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In this notebook, we will examine perhaps the simplest possible attack on an individual’s private data and what the OpenDP library can do to mitigate it.

Loading the data#

The vetting process is currently underway for the code in the OpenDP Library. Any constructors that have not been vetted may still be accessed if you opt-in to “contrib”.

import numpy as np
from opendp.mod import enable_features

We begin with loading up the data.

import os
data_path = os.path.join('..', '..', 'data', 'PUMS_california_demographics_1000', 'data.csv')

with open(data_path) as input_file:
    data =

col_names = ["age", "sex", "educ", "race", "income", "married"]
['age', 'sex', 'educ', 'race', 'income', 'married']

The following code parses the data into a vector of incomes. More details on preprocessing can be found here.

from opendp.transformations import make_split_dataframe, make_select_column, make_cast, make_impute_constant
from import option_domain, atom_domain

income_preprocessor = (
    # Convert data into a dataframe where columns are of type Vec<str>
    make_split_dataframe(separator=",", col_names=col_names) >>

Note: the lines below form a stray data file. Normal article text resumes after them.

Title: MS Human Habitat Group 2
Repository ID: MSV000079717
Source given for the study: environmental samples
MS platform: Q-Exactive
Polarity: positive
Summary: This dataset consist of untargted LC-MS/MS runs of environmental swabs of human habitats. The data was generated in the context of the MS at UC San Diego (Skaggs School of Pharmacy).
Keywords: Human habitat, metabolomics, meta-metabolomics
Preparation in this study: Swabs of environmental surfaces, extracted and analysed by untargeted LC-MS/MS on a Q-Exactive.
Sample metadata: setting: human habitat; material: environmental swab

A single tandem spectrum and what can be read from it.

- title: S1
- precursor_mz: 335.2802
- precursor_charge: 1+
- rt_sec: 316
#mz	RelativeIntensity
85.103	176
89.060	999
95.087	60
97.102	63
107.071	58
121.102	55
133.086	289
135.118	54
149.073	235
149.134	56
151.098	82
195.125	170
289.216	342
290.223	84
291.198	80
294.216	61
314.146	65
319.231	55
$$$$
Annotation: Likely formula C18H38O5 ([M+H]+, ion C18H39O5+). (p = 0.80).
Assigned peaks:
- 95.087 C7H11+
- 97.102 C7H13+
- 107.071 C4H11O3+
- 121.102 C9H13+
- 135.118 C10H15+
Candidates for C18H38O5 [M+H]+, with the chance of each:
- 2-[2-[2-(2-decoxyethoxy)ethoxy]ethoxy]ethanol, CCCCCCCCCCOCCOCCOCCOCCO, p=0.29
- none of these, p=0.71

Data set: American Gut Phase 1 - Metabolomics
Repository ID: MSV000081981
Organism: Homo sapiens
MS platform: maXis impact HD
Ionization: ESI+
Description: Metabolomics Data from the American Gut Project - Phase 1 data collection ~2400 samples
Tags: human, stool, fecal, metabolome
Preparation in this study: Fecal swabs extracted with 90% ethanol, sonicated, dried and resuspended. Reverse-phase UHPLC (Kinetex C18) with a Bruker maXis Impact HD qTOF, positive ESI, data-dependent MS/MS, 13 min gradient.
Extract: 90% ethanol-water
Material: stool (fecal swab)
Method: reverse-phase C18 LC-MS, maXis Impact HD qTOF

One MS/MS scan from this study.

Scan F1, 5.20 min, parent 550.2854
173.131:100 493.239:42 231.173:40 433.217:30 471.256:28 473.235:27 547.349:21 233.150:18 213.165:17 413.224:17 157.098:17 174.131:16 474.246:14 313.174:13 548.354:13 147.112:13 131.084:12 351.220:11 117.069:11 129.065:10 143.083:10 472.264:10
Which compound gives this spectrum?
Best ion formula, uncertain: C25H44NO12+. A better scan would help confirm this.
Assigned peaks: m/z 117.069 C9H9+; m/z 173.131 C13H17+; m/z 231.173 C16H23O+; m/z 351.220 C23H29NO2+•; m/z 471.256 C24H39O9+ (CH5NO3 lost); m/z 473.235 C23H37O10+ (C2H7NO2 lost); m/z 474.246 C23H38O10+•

# Selects a column of df, Vec<str>
    make_select_column(key="income", TOA=str)

# make a transformation that casts from a vector of strings to a vector of floats
cast_str_float = (
    # Cast Vec<str> to Vec<Option<floats>>
    make_cast(TIA=str, TOA=float) >>
    # Replace any elements that failed to parse with 0., emitting a Vec<float>
    make_impute_constant(option_domain(atom_domain(T=float)), 0.)

# replace the previous preprocessor: extend it with the caster
income_preprocessor = income_preprocessor >> cast_str_float
incomes = income_preprocessor(data)

[0.0, 17000.0, 0.0, 9100.0, 37000.0, 0.0, 6000.0]

A simple attack#

Say there’s an attacker who’s target is the income of the first person in our data (i.e. the first income in the csv). In our case, its simply 0 (but any number is fine, i.e. 5000).

person_of_interest = incomes[0]
print('person of interest:\n\n{0}'.format(person_of_interest))
person of interest:


Now consider the case an attacker that doesn’t know the POI income, but do know the following: (1) the average income without the POI income, and (2) the number of persons in the database. As we show next, if he would also get the average income (including the POI’s one), by simple manipulation he can easily back out the individual’s income.

# attacker information: everyone's else mean, and their count.
known_mean = np.mean(incomes[1:])
known_obs = len(incomes) - 1

# assume the attackers know legitimately get the overall mean (and hence can infer the total count)
overall_mean = np.mean(incomes)
n_obs = len(incomes)

# back out POI's income
poi_income = overall_mean * n_obs - known_obs * known_mean
print('poi_income: {0}'.format(poi_income))
poi_income: 0.0

The attacker now knows with certainty that the POI has an income of $0.

Using OpenDP#